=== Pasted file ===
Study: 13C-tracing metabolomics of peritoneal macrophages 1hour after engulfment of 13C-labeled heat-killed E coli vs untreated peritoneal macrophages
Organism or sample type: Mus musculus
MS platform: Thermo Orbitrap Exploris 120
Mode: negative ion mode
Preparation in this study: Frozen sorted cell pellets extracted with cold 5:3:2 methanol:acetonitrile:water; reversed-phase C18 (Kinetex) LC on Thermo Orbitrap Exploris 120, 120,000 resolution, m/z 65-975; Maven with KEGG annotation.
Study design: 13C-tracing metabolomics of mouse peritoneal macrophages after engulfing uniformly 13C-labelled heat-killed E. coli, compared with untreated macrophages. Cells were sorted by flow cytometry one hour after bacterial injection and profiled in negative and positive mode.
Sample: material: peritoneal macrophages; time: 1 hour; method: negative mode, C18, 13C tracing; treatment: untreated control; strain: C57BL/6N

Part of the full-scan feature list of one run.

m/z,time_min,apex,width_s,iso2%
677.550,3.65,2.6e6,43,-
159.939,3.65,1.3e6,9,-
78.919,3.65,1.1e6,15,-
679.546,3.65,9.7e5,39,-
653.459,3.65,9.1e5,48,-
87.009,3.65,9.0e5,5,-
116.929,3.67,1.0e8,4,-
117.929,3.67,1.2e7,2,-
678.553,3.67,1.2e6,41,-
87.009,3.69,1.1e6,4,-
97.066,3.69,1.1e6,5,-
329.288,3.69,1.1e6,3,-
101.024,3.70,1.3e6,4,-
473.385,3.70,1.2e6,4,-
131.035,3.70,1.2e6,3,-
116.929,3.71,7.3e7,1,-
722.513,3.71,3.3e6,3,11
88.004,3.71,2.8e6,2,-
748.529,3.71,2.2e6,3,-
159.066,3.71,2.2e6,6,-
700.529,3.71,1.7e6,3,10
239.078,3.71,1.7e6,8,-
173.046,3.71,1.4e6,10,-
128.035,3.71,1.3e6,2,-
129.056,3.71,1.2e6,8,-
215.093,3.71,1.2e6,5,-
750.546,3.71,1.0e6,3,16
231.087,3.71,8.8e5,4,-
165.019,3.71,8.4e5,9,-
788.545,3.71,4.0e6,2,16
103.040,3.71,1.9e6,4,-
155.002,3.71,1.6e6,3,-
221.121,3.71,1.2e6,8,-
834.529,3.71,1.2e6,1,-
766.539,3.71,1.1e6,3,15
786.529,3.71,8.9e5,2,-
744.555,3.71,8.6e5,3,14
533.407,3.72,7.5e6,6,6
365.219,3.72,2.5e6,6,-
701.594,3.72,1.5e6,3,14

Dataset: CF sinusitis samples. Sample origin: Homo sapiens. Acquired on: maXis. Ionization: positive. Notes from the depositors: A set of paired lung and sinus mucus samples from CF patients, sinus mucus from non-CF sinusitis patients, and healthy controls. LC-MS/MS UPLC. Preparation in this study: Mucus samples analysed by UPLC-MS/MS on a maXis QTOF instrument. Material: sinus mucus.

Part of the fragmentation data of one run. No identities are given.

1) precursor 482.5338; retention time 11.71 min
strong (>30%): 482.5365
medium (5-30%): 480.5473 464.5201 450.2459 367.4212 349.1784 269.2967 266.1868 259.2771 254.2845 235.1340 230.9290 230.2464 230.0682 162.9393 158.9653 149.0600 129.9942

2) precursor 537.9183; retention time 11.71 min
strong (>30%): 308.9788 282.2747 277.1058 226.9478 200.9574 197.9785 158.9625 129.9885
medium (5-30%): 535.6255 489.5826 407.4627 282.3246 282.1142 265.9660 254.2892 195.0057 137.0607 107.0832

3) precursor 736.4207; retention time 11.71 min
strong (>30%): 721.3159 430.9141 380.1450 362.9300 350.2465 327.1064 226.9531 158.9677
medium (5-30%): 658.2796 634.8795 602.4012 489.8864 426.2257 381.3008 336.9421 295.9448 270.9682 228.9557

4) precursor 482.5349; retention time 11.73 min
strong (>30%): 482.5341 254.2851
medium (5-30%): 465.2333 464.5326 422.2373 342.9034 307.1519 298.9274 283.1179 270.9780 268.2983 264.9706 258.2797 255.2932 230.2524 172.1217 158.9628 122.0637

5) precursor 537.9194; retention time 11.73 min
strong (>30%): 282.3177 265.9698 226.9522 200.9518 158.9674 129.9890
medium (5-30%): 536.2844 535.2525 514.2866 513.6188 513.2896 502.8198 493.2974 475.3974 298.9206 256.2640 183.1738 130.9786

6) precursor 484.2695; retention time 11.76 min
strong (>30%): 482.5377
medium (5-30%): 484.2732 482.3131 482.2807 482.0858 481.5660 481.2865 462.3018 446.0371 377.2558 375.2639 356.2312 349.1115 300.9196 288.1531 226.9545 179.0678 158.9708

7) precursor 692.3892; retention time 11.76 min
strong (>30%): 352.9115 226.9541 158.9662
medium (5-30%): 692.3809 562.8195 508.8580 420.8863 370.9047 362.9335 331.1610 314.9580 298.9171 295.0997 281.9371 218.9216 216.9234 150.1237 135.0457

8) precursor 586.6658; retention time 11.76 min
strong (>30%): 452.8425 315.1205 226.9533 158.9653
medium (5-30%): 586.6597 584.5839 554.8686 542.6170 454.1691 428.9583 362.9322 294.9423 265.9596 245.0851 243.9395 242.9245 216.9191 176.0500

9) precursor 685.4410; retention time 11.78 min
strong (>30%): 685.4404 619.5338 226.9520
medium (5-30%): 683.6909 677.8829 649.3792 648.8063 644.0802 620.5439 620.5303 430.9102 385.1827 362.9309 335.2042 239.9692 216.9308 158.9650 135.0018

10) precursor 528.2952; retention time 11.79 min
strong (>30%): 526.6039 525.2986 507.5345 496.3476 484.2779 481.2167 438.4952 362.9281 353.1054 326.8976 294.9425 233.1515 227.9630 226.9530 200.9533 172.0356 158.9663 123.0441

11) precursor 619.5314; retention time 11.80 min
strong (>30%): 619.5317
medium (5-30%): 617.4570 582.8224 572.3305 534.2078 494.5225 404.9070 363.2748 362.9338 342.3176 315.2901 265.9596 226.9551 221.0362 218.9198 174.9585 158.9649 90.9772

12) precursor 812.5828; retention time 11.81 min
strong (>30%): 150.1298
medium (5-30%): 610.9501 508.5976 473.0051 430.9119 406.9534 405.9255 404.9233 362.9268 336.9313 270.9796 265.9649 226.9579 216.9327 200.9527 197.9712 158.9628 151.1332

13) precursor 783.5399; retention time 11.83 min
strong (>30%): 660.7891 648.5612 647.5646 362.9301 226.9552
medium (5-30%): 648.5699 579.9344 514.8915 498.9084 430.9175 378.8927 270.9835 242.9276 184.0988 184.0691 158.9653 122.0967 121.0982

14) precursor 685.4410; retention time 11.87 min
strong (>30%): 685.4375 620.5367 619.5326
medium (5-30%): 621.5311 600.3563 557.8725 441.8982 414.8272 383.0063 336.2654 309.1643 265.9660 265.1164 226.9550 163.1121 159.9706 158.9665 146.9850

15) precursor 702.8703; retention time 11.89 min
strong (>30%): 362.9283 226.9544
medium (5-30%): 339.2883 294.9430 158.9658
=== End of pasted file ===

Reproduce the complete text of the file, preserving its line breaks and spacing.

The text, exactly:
Study: 13C-tracing metabolomics of peritoneal macrophages 1hour after engulfment of 13C-labeled heat-killed E coli vs untreated peritoneal macrophages
Organism or sample type: Mus musculus
MS platform: Thermo Orbitrap Exploris 120
Mode: negative ion mode
Preparation in this study: Frozen sorted cell pellets extracted with cold 5:3:2 methanol:acetonitrile:water; reversed-phase C18 (Kinetex) LC on Thermo Orbitrap Exploris 120, 120,000 resolution, m/z 65-975; Maven with KEGG annotation.
Study design: 13C-tracing metabolomics of mouse peritoneal macrophages after engulfing uniformly 13C-labelled heat-killed E. coli, compared with untreated macrophages. Cells were sorted by flow cytometry one hour after bacterial injection and profiled in negative and positive mode.
Sample: material: peritoneal macrophages; time: 1 hour; method: negative mode, C18, 13C tracing; treatment: untreated control; strain: C57BL/6N

Part of the full-scan feature list of one run.

m/z,time_min,apex,width_s,iso2%
677.550,3.65,2.6e6,43,-
159.939,3.65,1.3e6,9,-
78.919,3.65,1.1e6,15,-
679.546,3.65,9.7e5,39,-
653.459,3.65,9.1e5,48,-
87.009,3.65,9.0e5,5,-
116.929,3.67,1.0e8,4,-
117.929,3.67,1.2e7,2,-
678.553,3.67,1.2e6,41,-
87.009,3.69,1.1e6,4,-
97.066,3.69,1.1e6,5,-
329.288,3.69,1.1e6,3,-
101.024,3.70,1.3e6,4,-
473.385,3.70,1.2e6,4,-
131.035,3.70,1.2e6,3,-
116.929,3.71,7.3e7,1,-
722.513,3.71,3.3e6,3,11
88.004,3.71,2.8e6,2,-
748.529,3.71,2.2e6,3,-
159.066,3.71,2.2e6,6,-
700.529,3.71,1.7e6,3,10
239.078,3.71,1.7e6,8,-
173.046,3.71,1.4e6,10,-
128.035,3.71,1.3e6,2,-
129.056,3.71,1.2e6,8,-
215.093,3.71,1.2e6,5,-
750.546,3.71,1.0e6,3,16
231.087,3.71,8.8e5,4,-
165.019,3.71,8.4e5,9,-
788.545,3.71,4.0e6,2,16
103.040,3.71,1.9e6,4,-
155.002,3.71,1.6e6,3,-
221.121,3.71,1.2e6,8,-
834.529,3.71,1.2e6,1,-
766.539,3.71,1.1e6,3,15
786.529,3.71,8.9e5,2,-
744.555,3.71,8.6e5,3,14
533.407,3.72,7.5e6,6,6
365.219,3.72,2.5e6,6,-
701.594,3.72,1.5e6,3,14

Dataset: CF sinusitis samples. Sample origin: Homo sapiens. Acquired on: maXis. Ionization: positive. Notes from the depositors: A set of paired lung and sinus mucus samples from CF patients, sinus mucus from non-CF sinusitis patients, and healthy controls. LC-MS/MS UPLC. Preparation in this study: Mucus samples analysed by UPLC-MS/MS on a maXis QTOF instrument. Material: sinus mucus.

Part of the fragmentation data of one run. No identities are given.

1) precursor 482.5338; retention time 11.71 min
strong (>30%): 482.5365
medium (5-30%): 480.5473 464.5201 450.2459 367.4212 349.1784 269.2967 266.1868 259.2771 254.2845 235.1340 230.9290 230.2464 230.0682 162.9393 158.9653 149.0600 129.9942

2) precursor 537.9183; retention time 11.71 min
strong (>30%): 308.9788 282.2747 277.1058 226.9478 200.9574 197.9785 158.9625 129.9885
medium (5-30%): 535.6255 489.5826 407.4627 282.3246 282.1142 265.9660 254.2892 195.0057 137.0607 107.0832

3) precursor 736.4207; retention time 11.71 min
strong (>30%): 721.3159 430.9141 380.1450 362.9300 350.2465 327.1064 226.9531 158.9677
medium (5-30%): 658.2796 634.8795 602.4012 489.8864 426.2257 381.3008 336.9421 295.9448 270.9682 228.9557

4) precursor 482.5349; retention time 11.73 min
strong (>30%): 482.5341 254.2851
medium (5-30%): 465.2333 464.5326 422.2373 342.9034 307.1519 298.9274 283.1179 270.9780 268.2983 264.9706 258.2797 255.2932 230.2524 172.1217 158.9628 122.0637

5) precursor 537.9194; retention time 11.73 min
strong (>30%): 282.3177 265.9698 226.9522 200.9518 158.9674 129.9890
medium (5-30%): 536.2844 535.2525 514.2866 513.6188 513.2896 502.8198 493.2974 475.3974 298.9206 256.2640 183.1738 130.9786

6) precursor 484.2695; retention time 11.76 min
strong (>30%): 482.5377
medium (5-30%): 484.2732 482.3131 482.2807 482.0858 481.5660 481.2865 462.3018 446.0371 377.2558 375.2639 356.2312 349.1115 300.9196 288.1531 226.9545 179.0678 158.9708

7) precursor 692.3892; retention time 11.76 min
strong (>30%): 352.9115 226.9541 158.9662
medium (5-30%): 692.3809 562.8195 508.8580 420.8863 370.9047 362.9335 331.1610 314.9580 298.9171 295.0997 281.9371 218.9216 216.9234 150.1237 135.0457

8) precursor 586.6658; retention time 11.76 min
strong (>30%): 452.8425 315.1205 226.9533 158.9653
medium (5-30%): 586.6597 584.5839 554.8686 542.6170 454.1691 428.9583 362.9322 294.9423 265.9596 245.0851 243.9395 242.9245 216.9191 176.0500

9) precursor 685.4410; retention time 11.78 min
strong (>30%): 685.4404 619.5338 226.9520
medium (5-30%): 683.6909 677.8829 649.3792 648.8063 644.0802 620.5439 620.5303 430.9102 385.1827 362.9309 335.2042 239.9692 216.9308 158.9650 135.0018

10) precursor 528.2952; retention time 11.79 min
strong (>30%): 526.6039 525.2986 507.5345 496.3476 484.2779 481.2167 438.4952 362.9281 353.1054 326.8976 294.9425 233.1515 227.9630 226.9530 200.9533 172.0356 158.9663 123.0441

11) precursor 619.5314; retention time 11.80 min
strong (>30%): 619.5317
medium (5-30%): 617.4570 582.8224 572.3305 534.2078 494.5225 404.9070 363.2748 362.9338 342.3176 315.2901 265.9596 226.9551 221.0362 218.9198 174.9585 158.9649 90.9772

12) precursor 812.5828; retention time 11.81 min
strong (>30%): 150.1298
medium (5-30%): 610.9501 508.5976 473.0051 430.9119 406.9534 405.9255 404.9233 362.9268 336.9313 270.9796 265.9649 226.9579 216.9327 200.9527 197.9712 158.9628 151.1332

13) precursor 783.5399; retention time 11.83 min
strong (>30%): 660.7891 648.5612 647.5646 362.9301 226.9552
medium (5-30%): 648.5699 579.9344 514.8915 498.9084 430.9175 378.8927 270.9835 242.9276 184.0988 184.0691 158.9653 122.0967 121.0982

14) precursor 685.4410; retention time 11.87 min
strong (>30%): 685.4375 620.5367 619.5326
medium (5-30%): 621.5311 600.3563 557.8725 441.8982 414.8272 383.0063 336.2654 309.1643 265.9660 265.1164 226.9550 163.1121 159.9706 158.9665 146.9850

15) precursor 702.8703; retention time 11.89 min
strong (>30%): 362.9283 226.9544
medium (5-30%): 339.2883 294.9430 158.9658